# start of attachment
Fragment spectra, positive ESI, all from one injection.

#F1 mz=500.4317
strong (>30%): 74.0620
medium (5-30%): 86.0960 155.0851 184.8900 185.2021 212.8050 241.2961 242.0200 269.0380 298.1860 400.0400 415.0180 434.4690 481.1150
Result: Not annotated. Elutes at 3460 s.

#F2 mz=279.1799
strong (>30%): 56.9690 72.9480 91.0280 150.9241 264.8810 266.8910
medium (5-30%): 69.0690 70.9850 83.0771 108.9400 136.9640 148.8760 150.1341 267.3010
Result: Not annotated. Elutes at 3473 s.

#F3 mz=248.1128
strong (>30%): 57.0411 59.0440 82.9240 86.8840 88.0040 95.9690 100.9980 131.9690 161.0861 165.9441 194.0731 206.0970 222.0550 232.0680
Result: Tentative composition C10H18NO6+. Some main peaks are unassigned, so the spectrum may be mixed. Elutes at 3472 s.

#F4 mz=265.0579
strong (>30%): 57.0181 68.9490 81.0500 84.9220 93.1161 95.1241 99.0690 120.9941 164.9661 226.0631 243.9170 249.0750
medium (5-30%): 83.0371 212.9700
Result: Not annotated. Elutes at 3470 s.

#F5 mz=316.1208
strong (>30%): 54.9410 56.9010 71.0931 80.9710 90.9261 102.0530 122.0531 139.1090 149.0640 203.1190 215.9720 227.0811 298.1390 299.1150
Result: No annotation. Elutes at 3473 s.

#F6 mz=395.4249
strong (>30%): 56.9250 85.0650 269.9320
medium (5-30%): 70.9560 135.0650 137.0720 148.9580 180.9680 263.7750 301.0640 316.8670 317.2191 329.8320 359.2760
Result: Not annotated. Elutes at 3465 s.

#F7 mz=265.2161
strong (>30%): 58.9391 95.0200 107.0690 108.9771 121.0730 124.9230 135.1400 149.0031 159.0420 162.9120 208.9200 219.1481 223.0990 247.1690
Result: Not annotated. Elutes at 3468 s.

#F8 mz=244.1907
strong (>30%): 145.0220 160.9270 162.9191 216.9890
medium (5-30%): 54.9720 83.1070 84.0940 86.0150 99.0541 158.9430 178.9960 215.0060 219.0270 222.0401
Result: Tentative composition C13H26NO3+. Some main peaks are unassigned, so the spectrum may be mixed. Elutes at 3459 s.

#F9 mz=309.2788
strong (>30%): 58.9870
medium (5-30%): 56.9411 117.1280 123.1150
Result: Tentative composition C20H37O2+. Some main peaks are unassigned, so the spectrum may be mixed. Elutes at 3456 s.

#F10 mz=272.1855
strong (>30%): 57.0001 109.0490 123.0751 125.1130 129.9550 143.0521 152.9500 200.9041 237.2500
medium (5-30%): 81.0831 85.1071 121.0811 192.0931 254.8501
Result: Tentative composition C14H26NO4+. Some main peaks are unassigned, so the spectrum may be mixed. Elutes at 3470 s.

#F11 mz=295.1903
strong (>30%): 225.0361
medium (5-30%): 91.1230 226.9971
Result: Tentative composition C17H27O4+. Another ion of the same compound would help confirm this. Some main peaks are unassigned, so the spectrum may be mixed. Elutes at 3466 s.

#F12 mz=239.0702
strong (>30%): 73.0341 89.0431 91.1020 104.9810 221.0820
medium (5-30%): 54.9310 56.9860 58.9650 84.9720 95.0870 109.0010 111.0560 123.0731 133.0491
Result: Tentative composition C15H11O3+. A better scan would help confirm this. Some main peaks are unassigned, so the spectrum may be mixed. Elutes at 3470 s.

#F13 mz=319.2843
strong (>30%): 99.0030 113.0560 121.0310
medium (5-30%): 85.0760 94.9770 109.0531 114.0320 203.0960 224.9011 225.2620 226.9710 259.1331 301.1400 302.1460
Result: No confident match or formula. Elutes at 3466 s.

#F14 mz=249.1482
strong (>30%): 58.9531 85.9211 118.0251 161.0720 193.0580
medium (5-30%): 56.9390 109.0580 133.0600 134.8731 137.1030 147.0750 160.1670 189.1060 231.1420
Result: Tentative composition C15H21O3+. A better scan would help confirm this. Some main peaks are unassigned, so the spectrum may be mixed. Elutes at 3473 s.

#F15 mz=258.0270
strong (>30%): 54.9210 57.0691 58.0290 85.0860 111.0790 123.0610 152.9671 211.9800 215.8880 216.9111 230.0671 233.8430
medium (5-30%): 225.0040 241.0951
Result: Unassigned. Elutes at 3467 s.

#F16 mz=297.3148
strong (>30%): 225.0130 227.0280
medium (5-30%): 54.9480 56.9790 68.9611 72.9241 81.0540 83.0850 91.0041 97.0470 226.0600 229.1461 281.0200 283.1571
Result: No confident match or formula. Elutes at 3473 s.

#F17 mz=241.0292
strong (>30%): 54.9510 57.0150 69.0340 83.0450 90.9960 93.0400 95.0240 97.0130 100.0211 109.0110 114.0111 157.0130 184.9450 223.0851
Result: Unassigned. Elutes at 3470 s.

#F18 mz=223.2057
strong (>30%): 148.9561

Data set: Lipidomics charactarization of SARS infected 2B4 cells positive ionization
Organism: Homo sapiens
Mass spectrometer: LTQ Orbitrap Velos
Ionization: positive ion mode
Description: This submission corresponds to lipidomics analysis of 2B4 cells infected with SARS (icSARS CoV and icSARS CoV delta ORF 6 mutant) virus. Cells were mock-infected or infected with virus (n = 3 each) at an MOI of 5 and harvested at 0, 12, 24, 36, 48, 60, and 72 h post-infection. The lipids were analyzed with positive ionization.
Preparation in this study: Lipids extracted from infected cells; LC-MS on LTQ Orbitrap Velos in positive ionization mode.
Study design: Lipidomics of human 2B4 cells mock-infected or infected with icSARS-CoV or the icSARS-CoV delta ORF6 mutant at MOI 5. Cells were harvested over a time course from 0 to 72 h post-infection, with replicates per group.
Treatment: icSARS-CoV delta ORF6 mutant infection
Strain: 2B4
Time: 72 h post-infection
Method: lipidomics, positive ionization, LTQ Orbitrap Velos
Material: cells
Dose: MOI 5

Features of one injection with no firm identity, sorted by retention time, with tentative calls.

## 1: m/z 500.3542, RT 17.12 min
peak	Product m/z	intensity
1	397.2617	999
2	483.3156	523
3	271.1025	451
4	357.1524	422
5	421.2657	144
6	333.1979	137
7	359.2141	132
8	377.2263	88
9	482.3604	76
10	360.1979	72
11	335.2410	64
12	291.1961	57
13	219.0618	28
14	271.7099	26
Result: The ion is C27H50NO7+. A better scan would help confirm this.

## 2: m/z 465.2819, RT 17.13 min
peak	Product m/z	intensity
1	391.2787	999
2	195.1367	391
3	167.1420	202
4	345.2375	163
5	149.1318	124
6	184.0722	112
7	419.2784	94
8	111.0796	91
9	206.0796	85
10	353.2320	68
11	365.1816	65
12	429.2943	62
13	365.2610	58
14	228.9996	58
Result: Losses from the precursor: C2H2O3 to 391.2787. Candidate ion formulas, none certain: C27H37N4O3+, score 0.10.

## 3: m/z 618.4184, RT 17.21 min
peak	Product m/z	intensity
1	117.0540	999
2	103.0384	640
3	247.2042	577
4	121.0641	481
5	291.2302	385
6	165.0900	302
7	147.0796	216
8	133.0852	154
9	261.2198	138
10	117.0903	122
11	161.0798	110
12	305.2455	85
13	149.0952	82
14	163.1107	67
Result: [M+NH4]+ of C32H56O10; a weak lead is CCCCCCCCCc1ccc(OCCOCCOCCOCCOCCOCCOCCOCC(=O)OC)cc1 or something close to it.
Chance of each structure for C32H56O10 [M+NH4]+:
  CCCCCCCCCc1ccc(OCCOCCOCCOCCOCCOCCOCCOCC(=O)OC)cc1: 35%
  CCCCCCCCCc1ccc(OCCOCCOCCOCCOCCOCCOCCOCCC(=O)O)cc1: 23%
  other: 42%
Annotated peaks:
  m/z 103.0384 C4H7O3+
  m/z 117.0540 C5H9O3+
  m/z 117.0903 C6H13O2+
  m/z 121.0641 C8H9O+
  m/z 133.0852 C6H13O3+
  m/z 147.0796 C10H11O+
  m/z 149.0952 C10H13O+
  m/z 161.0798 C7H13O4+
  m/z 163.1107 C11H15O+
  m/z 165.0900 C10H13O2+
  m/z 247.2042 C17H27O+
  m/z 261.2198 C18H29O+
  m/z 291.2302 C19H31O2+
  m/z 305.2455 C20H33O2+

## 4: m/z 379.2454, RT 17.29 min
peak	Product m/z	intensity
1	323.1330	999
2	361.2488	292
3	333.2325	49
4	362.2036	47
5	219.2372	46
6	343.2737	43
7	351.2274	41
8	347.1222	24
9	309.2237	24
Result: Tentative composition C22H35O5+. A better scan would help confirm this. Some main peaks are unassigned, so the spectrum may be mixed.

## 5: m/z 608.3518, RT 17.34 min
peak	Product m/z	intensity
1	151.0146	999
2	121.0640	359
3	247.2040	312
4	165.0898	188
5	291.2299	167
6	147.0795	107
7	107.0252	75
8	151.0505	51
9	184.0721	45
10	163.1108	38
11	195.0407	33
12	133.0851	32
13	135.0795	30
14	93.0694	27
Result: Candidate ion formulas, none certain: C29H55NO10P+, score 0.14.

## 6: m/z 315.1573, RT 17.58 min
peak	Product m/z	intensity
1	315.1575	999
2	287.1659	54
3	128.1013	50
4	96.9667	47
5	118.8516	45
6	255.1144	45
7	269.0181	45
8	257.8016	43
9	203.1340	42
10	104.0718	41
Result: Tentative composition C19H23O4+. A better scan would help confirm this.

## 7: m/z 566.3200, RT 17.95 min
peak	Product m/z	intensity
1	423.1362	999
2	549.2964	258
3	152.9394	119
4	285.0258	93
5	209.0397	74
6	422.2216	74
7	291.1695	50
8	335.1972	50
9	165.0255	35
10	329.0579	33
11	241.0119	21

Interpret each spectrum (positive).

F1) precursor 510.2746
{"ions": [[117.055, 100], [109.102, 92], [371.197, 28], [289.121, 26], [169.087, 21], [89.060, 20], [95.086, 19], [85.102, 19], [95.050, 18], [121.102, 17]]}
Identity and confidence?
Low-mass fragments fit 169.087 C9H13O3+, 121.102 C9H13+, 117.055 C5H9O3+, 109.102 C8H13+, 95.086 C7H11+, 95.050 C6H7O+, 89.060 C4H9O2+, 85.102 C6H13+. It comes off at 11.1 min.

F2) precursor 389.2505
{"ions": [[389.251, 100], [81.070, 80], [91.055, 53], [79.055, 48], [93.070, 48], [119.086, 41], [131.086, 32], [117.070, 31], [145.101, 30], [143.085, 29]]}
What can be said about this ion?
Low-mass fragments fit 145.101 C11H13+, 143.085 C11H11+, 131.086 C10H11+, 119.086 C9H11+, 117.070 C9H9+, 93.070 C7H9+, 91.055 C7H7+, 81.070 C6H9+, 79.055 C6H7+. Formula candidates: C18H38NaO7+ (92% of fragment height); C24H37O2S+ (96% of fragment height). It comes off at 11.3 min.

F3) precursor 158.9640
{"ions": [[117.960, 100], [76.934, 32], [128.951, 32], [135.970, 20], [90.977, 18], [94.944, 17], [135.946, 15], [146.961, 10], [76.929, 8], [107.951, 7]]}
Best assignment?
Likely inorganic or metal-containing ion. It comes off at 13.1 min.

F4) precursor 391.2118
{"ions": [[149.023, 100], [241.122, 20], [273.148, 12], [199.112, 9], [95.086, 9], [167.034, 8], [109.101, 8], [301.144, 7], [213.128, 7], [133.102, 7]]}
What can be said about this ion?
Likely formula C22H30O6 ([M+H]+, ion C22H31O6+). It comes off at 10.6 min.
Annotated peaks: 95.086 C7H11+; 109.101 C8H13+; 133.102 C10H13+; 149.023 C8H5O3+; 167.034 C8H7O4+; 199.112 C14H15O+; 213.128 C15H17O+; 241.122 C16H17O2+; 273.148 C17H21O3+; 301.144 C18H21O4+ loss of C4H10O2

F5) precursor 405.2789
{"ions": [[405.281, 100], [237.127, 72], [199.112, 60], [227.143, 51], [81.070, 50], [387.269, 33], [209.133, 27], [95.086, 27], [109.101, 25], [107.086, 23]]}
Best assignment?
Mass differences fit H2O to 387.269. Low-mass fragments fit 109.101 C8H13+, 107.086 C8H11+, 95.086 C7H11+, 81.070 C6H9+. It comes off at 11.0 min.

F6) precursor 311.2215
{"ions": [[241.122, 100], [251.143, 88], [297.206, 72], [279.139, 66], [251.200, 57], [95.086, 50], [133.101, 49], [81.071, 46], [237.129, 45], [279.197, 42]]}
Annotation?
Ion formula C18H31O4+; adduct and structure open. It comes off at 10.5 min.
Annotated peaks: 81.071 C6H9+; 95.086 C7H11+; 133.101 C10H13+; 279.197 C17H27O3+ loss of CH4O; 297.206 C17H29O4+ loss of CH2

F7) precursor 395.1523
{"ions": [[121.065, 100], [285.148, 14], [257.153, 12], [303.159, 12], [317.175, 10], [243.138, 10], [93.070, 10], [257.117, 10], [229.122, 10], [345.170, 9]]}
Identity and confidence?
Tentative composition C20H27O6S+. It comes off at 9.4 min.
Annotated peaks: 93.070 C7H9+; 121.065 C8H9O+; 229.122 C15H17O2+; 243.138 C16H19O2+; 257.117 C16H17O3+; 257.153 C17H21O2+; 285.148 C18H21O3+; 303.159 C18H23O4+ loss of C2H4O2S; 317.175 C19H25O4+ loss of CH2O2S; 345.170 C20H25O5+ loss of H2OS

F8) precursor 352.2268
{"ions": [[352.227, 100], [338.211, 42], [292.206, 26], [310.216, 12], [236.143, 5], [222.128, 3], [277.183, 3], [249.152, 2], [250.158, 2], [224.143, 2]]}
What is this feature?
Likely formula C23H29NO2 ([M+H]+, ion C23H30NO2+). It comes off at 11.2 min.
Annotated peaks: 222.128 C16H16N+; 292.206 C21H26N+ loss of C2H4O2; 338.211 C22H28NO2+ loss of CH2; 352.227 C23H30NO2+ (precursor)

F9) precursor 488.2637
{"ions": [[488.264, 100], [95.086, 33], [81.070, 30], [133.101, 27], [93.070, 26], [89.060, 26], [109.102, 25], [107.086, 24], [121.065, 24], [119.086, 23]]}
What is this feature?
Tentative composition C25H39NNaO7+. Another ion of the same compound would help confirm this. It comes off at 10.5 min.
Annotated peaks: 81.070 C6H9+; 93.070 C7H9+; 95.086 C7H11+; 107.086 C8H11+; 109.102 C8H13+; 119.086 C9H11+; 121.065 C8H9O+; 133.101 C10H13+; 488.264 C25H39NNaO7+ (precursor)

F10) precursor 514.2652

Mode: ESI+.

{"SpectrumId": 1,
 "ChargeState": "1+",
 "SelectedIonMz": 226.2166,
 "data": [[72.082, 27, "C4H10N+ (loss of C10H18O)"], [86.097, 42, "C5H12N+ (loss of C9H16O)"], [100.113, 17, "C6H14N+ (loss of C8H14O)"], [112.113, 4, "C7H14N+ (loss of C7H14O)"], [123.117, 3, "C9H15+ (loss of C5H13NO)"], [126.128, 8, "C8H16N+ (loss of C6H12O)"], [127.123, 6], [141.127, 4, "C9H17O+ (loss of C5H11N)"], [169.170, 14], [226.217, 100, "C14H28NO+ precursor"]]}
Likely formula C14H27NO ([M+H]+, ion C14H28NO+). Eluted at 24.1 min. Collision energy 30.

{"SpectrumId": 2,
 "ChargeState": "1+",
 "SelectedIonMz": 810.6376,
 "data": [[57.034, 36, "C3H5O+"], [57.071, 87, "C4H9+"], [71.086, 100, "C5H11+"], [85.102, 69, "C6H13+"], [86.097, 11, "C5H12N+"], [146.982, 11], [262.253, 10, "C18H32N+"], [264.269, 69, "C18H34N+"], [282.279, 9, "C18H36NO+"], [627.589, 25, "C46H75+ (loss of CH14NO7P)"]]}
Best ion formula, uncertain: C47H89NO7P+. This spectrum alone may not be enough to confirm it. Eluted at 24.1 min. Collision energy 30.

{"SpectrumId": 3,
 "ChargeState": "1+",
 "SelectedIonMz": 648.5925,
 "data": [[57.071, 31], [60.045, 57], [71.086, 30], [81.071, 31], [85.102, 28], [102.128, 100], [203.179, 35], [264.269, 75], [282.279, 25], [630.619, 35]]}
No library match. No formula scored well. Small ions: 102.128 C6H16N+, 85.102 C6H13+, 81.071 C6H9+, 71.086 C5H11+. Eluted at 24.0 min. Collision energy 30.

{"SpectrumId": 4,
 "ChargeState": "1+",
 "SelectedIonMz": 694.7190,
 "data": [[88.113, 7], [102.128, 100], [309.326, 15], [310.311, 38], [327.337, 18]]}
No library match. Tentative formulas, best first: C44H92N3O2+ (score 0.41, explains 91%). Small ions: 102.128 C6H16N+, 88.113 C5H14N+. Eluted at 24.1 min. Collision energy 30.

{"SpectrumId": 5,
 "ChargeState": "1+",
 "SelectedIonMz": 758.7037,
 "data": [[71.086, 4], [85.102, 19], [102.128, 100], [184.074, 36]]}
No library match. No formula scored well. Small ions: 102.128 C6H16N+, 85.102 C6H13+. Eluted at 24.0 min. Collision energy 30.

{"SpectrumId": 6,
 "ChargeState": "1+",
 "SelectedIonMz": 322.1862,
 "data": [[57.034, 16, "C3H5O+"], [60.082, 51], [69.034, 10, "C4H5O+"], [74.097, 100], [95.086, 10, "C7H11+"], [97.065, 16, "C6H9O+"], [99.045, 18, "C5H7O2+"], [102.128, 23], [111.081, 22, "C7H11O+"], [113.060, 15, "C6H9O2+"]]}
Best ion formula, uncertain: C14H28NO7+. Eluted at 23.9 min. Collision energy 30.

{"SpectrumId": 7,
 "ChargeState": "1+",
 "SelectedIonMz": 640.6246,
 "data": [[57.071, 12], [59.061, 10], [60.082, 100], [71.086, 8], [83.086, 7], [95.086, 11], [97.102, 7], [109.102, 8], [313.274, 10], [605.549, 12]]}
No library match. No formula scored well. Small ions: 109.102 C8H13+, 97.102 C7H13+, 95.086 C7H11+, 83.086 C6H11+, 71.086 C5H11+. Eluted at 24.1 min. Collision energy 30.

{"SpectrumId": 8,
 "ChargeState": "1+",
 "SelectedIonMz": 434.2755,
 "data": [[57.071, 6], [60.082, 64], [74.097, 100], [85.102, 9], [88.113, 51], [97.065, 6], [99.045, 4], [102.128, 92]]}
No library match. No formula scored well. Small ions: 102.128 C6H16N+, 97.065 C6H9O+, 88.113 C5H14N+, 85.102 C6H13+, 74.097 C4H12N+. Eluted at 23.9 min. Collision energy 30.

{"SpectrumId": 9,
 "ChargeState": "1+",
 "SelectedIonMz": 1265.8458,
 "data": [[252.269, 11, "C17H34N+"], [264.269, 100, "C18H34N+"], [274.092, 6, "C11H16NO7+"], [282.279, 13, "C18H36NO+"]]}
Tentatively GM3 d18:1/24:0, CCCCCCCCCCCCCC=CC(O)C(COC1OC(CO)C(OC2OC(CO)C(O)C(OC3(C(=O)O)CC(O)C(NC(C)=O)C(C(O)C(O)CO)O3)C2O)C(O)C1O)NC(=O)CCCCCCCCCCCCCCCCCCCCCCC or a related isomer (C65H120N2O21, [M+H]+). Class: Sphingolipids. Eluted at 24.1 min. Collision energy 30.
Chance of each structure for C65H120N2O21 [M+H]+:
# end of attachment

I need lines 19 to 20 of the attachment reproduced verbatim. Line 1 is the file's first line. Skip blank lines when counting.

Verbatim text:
Result: No annotation. Elutes at 3473 s.

#F6 mz=395.4249